How is the RBA scored?
The maximum number of marks available is 45. However, as questions change to suit the ability of the pupil, the total marks available for each child to achieve is variable. The smallest total number of marks available for a child to be assessed against is 26.
Can parents help children to prepare for the RBA?
There is no need to help your child to prepare for the assessment. Your child should not even be aware that they are being assessed. Continue to support your child's learning at home in the usual way. We have many resources on the website to help with supporting learning at home.
How will the results be used?
Teachers receive a short overview of how each child has performed in the assessment that may be useful to them in understanding each child's learning needs during their early education.
2. The Department for Education
The government will use RBA data to measure pupils' progress throughout their primary education, from the start of Reception to the end of Year 6. The DfE will not use the data to track individual pupils. It will only use the data once the initial RBA cohort reaches the end of Year 6 and takes their KS2 SATs, so that they can then work out where children are in academic attainment at the end of primary school compared to the start, and then see how school has helped them to progress. As it is not an assessment of individual pupils, children will not be disadvantaged, whatever their developmental level at the start of their schooling, and nor will they be labelled or have their results used against them.
Can parents see the results?
You’re not able to see your child’s results. The Department for Education will keep the data, but they will only share it with an individual school, because it is not intended as a measure of each pupil’s progress. Teachers don’t see individual scores, but they will receive short narrative statements, which helps them to understand the learning needs of individual pupils. This will also help them to collaborate with parents who can reinforce what children learn in the classroom by supporting learning at home. In this way, there is continuous assessment and support throughout a child’s educational journey at primary school.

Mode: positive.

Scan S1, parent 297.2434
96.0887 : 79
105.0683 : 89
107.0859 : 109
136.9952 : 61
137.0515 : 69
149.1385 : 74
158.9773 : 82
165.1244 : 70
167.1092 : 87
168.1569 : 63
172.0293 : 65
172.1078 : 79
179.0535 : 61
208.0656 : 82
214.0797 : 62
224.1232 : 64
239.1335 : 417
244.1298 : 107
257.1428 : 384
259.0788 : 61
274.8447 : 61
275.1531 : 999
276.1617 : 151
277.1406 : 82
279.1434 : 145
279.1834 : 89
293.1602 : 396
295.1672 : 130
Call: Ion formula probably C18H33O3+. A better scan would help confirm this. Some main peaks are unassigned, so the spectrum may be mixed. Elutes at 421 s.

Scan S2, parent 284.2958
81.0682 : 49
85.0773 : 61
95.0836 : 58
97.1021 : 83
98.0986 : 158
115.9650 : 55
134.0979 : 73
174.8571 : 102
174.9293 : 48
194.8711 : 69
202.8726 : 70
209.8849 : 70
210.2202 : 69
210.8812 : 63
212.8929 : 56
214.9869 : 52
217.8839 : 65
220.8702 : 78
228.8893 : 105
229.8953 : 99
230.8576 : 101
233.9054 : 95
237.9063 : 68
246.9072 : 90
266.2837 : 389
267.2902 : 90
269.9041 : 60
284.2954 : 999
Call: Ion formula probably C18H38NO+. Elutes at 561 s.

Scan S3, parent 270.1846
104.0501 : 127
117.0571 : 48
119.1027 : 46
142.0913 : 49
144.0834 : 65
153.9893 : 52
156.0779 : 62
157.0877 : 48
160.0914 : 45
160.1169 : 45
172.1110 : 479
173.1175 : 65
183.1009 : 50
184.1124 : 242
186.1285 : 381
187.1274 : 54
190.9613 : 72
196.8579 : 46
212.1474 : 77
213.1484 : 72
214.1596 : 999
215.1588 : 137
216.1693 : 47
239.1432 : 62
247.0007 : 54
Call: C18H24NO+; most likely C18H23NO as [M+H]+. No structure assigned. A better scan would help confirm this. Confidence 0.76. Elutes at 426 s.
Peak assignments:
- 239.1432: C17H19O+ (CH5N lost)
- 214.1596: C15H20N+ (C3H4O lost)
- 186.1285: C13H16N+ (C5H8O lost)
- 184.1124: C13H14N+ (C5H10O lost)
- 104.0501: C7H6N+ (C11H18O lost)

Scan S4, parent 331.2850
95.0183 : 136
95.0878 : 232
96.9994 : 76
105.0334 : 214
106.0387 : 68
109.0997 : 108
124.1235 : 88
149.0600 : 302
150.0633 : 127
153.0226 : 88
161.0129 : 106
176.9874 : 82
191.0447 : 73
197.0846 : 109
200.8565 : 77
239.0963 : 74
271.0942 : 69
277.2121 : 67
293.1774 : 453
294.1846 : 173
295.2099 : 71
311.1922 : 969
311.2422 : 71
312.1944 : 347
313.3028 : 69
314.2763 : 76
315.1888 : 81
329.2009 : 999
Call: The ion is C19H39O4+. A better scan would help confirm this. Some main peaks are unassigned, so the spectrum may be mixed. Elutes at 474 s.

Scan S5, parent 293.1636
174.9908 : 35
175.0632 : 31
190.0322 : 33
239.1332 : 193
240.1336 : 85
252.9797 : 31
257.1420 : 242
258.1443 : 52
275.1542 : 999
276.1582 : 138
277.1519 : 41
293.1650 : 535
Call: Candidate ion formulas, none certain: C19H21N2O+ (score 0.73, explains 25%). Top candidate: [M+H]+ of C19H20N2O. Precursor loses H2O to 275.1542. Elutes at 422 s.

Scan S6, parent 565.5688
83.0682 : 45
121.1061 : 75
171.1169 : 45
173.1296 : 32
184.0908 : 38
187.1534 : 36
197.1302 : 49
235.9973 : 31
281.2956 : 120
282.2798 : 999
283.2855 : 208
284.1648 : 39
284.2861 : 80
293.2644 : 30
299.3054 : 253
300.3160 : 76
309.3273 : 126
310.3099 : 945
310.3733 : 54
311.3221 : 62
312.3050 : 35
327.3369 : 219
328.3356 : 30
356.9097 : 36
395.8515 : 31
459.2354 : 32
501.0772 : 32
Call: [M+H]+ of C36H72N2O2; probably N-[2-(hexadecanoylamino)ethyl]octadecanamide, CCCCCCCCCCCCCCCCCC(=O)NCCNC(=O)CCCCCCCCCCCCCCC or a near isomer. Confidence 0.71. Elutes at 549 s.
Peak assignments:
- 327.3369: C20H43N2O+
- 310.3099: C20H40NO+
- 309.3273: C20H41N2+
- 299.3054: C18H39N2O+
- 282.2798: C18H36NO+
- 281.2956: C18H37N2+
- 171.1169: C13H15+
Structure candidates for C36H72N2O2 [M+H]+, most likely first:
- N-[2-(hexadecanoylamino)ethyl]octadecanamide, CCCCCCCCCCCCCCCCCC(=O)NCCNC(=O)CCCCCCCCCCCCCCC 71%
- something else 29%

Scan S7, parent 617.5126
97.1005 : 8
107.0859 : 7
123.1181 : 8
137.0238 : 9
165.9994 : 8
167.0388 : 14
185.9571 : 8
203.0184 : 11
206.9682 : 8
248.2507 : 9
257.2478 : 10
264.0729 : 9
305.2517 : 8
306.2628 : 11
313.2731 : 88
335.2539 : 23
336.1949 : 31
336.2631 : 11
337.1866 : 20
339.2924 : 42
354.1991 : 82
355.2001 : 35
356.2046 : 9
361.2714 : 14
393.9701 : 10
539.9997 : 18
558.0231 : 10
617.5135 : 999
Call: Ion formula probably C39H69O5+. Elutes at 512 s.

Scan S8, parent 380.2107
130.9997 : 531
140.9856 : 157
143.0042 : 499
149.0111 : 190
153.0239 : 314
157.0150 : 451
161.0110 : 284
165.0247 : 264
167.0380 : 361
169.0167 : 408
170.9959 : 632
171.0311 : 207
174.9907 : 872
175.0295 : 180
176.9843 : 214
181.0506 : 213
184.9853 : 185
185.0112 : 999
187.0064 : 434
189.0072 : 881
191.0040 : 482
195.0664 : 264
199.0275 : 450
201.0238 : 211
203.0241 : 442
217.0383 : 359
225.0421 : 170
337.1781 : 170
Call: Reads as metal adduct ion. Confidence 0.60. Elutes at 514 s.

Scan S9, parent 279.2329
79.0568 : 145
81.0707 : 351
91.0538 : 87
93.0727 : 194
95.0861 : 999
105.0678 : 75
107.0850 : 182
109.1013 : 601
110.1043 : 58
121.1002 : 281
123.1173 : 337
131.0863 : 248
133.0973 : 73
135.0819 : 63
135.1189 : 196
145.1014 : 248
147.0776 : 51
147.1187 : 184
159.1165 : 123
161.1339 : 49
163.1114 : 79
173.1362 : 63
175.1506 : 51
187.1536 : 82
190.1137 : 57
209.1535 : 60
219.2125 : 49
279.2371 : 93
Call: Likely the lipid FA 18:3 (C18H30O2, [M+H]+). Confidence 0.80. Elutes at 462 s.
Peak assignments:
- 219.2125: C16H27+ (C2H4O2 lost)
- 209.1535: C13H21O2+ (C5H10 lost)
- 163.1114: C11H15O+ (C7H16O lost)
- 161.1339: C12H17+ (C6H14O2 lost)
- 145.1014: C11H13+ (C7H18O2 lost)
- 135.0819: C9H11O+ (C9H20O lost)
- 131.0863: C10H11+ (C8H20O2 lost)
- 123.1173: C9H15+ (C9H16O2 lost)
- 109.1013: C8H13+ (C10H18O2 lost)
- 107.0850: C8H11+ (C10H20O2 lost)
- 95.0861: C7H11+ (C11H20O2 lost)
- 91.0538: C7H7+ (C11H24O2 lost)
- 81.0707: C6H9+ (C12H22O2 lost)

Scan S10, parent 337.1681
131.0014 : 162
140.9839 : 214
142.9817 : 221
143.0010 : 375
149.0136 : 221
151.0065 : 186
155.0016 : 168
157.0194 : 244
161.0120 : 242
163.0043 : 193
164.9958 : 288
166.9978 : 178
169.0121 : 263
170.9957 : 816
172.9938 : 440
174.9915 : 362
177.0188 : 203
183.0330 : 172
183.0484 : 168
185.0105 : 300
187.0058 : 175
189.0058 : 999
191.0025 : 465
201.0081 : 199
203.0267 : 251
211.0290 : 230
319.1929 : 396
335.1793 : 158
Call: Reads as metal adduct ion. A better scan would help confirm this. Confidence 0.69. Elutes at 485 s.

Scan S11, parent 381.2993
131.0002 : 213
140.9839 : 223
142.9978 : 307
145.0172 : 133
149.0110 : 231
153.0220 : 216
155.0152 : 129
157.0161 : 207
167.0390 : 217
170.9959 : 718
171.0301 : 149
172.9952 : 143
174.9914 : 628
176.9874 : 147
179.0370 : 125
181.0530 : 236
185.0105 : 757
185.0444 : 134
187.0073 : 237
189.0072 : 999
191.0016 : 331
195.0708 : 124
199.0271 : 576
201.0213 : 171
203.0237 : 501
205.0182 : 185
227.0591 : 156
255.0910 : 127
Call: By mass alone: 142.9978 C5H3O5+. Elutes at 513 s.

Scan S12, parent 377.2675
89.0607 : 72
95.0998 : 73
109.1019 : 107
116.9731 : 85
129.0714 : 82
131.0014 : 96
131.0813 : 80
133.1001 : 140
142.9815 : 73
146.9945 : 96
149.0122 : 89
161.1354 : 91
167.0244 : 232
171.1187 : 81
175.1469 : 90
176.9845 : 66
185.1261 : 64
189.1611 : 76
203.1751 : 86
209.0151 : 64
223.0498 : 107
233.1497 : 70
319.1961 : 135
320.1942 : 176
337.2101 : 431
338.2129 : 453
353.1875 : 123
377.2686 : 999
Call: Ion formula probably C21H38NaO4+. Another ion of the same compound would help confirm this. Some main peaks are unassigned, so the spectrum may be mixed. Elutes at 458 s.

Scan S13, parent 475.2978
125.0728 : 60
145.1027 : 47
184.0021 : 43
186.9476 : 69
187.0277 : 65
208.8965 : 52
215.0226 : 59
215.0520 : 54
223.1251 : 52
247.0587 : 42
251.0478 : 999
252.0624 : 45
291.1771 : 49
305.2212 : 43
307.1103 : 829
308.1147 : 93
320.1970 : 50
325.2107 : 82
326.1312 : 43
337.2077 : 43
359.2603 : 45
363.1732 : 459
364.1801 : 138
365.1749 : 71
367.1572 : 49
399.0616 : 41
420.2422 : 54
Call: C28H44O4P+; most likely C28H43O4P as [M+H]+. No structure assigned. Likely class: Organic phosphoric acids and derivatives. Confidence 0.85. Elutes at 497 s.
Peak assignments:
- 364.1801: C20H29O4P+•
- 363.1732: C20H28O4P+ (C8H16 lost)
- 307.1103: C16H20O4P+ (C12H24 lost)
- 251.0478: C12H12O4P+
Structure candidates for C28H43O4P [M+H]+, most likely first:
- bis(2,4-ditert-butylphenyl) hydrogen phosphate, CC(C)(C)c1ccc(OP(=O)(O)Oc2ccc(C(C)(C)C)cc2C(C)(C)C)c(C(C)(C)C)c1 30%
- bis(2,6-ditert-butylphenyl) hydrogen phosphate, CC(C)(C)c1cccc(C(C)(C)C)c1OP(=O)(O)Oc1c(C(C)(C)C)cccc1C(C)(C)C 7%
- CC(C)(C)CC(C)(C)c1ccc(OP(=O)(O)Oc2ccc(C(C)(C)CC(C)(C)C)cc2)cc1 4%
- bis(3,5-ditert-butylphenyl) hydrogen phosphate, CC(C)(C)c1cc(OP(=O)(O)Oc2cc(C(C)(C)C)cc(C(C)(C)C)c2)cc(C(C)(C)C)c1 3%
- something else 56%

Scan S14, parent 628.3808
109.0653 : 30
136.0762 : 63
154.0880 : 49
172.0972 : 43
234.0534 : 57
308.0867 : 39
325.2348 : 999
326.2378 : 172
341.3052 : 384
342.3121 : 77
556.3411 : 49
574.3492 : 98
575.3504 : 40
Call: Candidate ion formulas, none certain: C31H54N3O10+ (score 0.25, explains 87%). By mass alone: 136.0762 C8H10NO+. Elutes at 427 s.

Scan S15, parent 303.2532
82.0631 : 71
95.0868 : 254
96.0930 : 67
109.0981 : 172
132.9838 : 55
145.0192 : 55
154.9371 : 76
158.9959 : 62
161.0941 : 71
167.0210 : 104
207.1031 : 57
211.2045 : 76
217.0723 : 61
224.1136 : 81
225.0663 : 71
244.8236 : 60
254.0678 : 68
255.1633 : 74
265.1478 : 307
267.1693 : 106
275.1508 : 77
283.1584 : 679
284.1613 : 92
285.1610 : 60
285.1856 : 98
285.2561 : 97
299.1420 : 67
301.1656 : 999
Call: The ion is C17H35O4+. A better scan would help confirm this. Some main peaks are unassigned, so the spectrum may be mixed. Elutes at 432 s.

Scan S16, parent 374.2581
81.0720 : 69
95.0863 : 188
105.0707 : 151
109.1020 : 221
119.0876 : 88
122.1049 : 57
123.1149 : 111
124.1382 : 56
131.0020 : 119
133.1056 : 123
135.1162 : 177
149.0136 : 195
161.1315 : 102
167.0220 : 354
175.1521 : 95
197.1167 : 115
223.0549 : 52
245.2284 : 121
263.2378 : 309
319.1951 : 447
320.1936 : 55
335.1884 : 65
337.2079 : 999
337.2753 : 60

Why is the RBA being introduced?
The government wants to measure children's progress throughout the whole course of their primary school education. Before the introduction of the RBA, children's attainment was measured for the first time through taking SATs at the end of KS1, which ignores the efforts of teaching staff in the academic progress a child makes in the three academic years between Reception and Year Two.
Where does this leave SATs?
Pupils will no longer have to take SATs at the end of KS1 from September 2022, once they are in a cohort that has taken the RBA (note that his does not apply to pupils on the 2019 pilot, who will still take their KS1 SATs in May 2022). Pupils will still take SATs at the end of their primary phase as they complete KS2, in order to measure the progress they have made throughout the course of their primary education.
Which tests will my child take?
Check out the table below to understand which assessment your child will take.
||Take Reception Baseline Assessment?
||Take KS1 SATs?
|| Take KS2 SATs?
|| No (unless on pilot)
|| Yes (May 2022)
|| Yes (May 2026)
|| Yes (September 2020)
|| Yes (May 2027)
|| Yes (September 2021)
|| Yes (May 2028)
DfE introductory video
See below for a short introductory video from the Department for Education.